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Some chores never end. Cooking, dishes, laundry, snow shoveling, parenthood, running a business, and global nuclear deterrence are just a few. There's never a point at which you're finished, home free and completely done. Individual tasks might be accomplished, but the overall situation always quickly deteriorates, and must be cleaned up and put right again.Industrial network security is one of these endless and often thankless chores. You must assess applications and facilities, turn on passwords, and set up firewalls. However, you can't assume you're now safe to frolic behind your many layers of impregnable barriers. Although preliminary security is essential, there are increasing examples of probes, intrusions and hacks, such as Stuxnet in 2010, that do an end-run on most security devices and software, make it appear that nothing's wrong, and cause potentially huge amounts of damage. Yes, Stuxnet was a narrowly targeted attack, but most experts maintain that other viruses and malware that use similar methods almost certainly are coming soon, if they haven't arrived already.
Routine Creates Consistency
The good news is that useful tools to protect and secure industrial networks are multiplying in variety and sophistication. These include more-capable Ethernet switches, better encryption, precisely targeted data transmission and reception, more-thorough network monitoring and data packet inspection, quicker identification of unusual traffic, and faster responses to probes and hacks (Figure 1). However, it remains that two of the most important tricks are to get staff trained and committed to help with network security, and to routinely and consistently update security tools, policies and capabilities.
Mark Heard, control system cybersecurity lead at Eastman Chemical, says his company views process security as a routine business activity. "Cybersecurity must be taken as just another task that needs to be done to be a grownup and stay in business," says Heard, who reported on Eastman's efforts at the recent Invensys OpsManage meeting in Nashville. "Cybersecurity is a necessary layer in overall plant security — and safety. In fact, much traditional safety thinking can and should be applied directly to cybersecurity, too. As a result, safety and security are simply good business. This is because undesirable incidents of any sort detract from the value of a business. Safety and security incidents have negative impacts on all stakeholders, including employees, shareholders, customers and the communities in which each plant operates. No one wants to have downtime and deal with cleanup, regardless of whether it was caused by a design problem or a security issue."
The key to cybersecurity is collaboration, adds Ernie Rakaczky, program director for control system cybersecurity at Invensys Operations Management. "It all comes down to controls, IT and everyone else being responsible for mitigating security problems and balancing the risks in individual processes," he argues. "As a result, we're focusing on vulnerability mitigation because there are a lot of opinions on how to do cybersecurity, and some researchers are launching vulnerability programs that are irresponsible and unprofessional. Some are even blindly posting controls information to the outside world."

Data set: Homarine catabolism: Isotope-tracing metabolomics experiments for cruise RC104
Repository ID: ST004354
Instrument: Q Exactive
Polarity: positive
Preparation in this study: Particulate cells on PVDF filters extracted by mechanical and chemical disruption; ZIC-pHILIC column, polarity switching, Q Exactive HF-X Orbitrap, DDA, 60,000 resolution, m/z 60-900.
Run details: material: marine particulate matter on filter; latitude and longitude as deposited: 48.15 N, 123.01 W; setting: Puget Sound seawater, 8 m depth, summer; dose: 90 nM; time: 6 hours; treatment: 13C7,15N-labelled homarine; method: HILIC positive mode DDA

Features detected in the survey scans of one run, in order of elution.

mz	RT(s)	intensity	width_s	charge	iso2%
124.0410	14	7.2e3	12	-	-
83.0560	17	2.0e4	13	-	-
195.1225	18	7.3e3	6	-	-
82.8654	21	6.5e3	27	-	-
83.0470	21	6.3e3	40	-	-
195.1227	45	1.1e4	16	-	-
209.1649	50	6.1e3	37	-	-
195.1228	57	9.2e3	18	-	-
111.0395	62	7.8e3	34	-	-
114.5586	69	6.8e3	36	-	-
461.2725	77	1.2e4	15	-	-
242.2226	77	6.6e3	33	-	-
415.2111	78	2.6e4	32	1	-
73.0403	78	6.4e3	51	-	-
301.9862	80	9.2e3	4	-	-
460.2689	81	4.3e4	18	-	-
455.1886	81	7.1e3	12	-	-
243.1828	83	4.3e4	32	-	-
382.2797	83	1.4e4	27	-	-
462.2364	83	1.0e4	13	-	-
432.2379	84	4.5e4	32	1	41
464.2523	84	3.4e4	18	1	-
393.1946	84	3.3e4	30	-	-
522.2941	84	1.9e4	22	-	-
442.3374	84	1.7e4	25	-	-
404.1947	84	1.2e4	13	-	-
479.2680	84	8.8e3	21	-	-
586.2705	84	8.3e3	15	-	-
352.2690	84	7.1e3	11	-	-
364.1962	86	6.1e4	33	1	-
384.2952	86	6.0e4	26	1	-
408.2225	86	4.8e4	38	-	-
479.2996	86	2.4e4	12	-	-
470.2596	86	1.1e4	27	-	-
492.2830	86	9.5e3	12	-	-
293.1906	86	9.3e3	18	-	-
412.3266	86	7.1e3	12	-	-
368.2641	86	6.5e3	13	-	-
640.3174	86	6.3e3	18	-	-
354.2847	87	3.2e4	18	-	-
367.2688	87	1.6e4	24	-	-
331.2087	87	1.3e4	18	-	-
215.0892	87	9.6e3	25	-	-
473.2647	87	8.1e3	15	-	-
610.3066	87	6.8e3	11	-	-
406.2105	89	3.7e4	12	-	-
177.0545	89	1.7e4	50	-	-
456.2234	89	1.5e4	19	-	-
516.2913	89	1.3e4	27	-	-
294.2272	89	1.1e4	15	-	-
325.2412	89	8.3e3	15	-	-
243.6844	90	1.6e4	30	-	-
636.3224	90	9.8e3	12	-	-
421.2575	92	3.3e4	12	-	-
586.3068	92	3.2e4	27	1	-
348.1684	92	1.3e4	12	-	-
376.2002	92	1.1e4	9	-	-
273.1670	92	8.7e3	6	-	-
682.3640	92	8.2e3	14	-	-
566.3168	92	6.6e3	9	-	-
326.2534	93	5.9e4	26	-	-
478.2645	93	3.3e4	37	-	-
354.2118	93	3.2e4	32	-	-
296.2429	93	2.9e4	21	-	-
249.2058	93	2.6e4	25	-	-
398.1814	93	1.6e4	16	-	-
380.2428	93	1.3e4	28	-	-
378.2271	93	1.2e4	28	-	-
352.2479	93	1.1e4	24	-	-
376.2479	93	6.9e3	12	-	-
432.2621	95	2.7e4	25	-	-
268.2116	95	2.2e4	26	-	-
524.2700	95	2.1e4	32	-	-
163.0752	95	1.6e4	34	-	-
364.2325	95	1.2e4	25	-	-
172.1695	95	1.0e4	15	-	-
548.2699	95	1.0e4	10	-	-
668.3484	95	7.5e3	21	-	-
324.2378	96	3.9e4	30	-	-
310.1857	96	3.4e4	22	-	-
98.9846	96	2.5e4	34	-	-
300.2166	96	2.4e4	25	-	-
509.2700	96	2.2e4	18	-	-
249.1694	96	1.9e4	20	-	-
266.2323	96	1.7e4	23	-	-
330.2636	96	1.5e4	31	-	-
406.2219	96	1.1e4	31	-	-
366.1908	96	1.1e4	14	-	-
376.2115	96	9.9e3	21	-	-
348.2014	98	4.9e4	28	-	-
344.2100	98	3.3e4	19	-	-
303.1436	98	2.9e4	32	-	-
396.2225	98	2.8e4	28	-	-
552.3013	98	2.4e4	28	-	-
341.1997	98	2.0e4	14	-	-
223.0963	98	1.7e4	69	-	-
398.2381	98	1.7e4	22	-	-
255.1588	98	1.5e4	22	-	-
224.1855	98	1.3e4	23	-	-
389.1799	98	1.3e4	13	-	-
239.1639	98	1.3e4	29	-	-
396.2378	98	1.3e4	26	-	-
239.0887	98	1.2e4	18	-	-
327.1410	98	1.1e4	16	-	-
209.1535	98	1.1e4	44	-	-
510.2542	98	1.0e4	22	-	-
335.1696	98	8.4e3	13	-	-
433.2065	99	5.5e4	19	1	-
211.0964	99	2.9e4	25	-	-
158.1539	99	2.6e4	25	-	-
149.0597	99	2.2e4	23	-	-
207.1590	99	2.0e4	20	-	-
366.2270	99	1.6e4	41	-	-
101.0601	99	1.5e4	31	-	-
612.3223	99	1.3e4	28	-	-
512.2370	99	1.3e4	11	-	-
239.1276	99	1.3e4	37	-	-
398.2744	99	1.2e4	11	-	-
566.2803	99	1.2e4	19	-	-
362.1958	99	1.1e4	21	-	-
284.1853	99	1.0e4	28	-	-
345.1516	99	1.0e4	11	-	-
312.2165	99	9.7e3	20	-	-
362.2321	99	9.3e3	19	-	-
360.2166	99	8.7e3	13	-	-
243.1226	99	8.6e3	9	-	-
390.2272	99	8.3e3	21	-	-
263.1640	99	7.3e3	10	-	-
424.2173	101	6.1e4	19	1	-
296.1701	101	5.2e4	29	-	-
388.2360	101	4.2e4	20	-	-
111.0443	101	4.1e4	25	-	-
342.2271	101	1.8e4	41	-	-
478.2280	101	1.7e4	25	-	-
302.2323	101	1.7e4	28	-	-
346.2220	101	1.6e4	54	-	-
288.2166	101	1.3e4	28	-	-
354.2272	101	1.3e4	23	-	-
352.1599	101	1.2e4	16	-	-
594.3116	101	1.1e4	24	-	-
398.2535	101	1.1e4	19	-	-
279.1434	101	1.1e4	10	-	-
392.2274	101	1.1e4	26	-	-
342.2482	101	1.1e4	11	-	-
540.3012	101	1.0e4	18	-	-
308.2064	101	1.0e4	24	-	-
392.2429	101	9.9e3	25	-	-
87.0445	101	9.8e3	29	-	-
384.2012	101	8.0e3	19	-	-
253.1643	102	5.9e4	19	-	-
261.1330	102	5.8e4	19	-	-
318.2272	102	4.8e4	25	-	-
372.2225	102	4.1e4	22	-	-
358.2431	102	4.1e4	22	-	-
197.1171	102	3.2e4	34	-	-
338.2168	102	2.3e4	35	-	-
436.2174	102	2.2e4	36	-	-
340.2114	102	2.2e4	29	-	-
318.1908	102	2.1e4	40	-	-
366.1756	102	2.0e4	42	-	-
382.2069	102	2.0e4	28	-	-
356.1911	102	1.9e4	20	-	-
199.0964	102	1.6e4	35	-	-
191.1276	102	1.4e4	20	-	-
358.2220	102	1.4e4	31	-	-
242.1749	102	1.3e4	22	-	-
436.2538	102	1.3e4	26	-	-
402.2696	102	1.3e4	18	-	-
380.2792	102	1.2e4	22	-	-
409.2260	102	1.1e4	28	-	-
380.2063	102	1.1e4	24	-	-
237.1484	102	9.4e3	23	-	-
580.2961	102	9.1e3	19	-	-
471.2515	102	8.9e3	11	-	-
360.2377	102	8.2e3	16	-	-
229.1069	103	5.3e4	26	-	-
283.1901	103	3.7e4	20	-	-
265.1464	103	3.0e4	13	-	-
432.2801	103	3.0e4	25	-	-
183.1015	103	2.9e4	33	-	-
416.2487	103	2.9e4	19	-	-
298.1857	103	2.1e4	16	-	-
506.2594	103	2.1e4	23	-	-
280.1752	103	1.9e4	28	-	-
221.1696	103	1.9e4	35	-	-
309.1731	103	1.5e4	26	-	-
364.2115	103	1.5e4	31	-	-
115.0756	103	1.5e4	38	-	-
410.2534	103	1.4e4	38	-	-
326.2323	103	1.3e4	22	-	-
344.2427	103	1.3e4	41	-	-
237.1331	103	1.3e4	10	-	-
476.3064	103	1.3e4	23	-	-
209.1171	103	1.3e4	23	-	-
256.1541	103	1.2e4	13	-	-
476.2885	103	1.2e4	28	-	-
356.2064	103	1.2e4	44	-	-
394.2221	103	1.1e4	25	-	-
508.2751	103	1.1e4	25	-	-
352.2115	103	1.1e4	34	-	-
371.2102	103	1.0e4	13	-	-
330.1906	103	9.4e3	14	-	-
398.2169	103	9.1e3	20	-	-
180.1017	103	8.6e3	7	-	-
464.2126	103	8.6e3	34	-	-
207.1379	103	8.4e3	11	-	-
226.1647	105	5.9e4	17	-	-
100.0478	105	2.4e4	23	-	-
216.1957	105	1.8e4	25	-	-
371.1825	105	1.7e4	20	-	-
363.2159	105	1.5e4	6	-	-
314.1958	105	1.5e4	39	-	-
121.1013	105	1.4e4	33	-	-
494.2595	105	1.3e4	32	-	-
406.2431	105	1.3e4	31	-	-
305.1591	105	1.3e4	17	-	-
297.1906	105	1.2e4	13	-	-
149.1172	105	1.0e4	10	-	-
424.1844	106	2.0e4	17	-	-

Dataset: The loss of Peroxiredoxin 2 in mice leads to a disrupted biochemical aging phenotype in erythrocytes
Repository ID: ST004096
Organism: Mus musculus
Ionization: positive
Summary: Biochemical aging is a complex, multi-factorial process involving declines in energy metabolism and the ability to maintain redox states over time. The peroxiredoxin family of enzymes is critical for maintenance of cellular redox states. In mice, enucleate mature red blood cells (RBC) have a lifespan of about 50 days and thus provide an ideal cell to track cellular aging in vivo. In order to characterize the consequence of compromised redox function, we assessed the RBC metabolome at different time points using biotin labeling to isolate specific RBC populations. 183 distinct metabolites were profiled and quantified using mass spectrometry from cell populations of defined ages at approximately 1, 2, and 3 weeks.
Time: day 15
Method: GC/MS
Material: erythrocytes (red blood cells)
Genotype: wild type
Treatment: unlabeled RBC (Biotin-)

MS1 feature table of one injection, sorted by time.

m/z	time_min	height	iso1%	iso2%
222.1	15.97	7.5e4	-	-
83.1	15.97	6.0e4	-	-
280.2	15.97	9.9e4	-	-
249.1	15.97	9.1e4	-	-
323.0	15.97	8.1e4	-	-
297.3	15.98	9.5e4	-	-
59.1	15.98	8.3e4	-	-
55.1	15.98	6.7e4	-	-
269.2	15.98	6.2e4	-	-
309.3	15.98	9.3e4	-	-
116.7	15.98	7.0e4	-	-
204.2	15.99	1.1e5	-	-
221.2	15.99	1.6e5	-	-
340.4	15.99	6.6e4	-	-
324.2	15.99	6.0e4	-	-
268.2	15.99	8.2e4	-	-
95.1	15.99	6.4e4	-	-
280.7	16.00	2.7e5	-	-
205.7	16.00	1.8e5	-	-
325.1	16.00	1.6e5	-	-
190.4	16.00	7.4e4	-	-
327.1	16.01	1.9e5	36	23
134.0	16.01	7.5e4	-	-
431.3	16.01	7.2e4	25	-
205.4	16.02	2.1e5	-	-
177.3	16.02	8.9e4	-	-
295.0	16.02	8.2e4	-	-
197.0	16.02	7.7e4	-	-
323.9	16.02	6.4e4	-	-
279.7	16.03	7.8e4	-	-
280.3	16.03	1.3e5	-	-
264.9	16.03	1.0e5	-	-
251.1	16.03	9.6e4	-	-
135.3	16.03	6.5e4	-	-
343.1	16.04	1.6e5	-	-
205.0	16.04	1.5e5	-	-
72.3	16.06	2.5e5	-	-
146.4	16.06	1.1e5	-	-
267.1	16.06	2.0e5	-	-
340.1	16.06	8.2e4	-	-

Protection Part of Every Day
A useful way to make network security more consistent and effective is to shift away from thinking of network security as some exotic add-on to the regular network, and begin to accept security as a truly integral part of that network and how it's applied to its individual application and facility. So, while it's still crucial to secure industrial networks by dividing them into segments separated by firewalls, it's also essential to monitor what happens next and be alert for unusual behavior.
For instance, to maintain its water production, distribution and treatment facilities, and minimize and shorten any plant disruptions, Espoon Vesi water treatment plant in Espoo, Finland, recently implemented network maintenance and remote services. Besides treating about 100,000 m3 of wastewater per day, Espoon Vesi pumps about 70,000 m3 of fresh water per day from the nearby Damman water treatment plant and from Helsinki to its system (Figure 2).This project updated the plant's automation network with Honeywell's Uniformance PHD data historian with reporting functions, and installed its Service Node hardware server with software configuration in the plant network's demilitarized zone (DMZ) or Level 3 gateway. This server runs and manages the network's antivirus software, patch distribution, and related data gathering and monitoring tasks. Espoon Vesi uses this approach to gain an overall view of its automation system, receive information on damaged devices for immediate action, report on resource deficiencies, and send remote alerts and alarms to onsite personnel.
In addition, Espoon Vesi's automation network was upgraded to comply with Honeywell's cybersecurity standards to enable remote monitoring and reporting. The change was accomplished by transferring Honeywell's PHD and AWR reporting servers and the MySQL server of another supplier to the DMZ area. The distribution of Microsoft Software Update Services (MS SUS) batches and antivirus software batches was made automatic, and the remote connections were based on the virtual private network (VPN) gateway. The remote connection for monitoring is established as a VPN tunnel that allows secure network monitoring, and enables Honeywell's IT staff to monitor, analyze and report back to Espoon Vesi on its network, network devices and servers.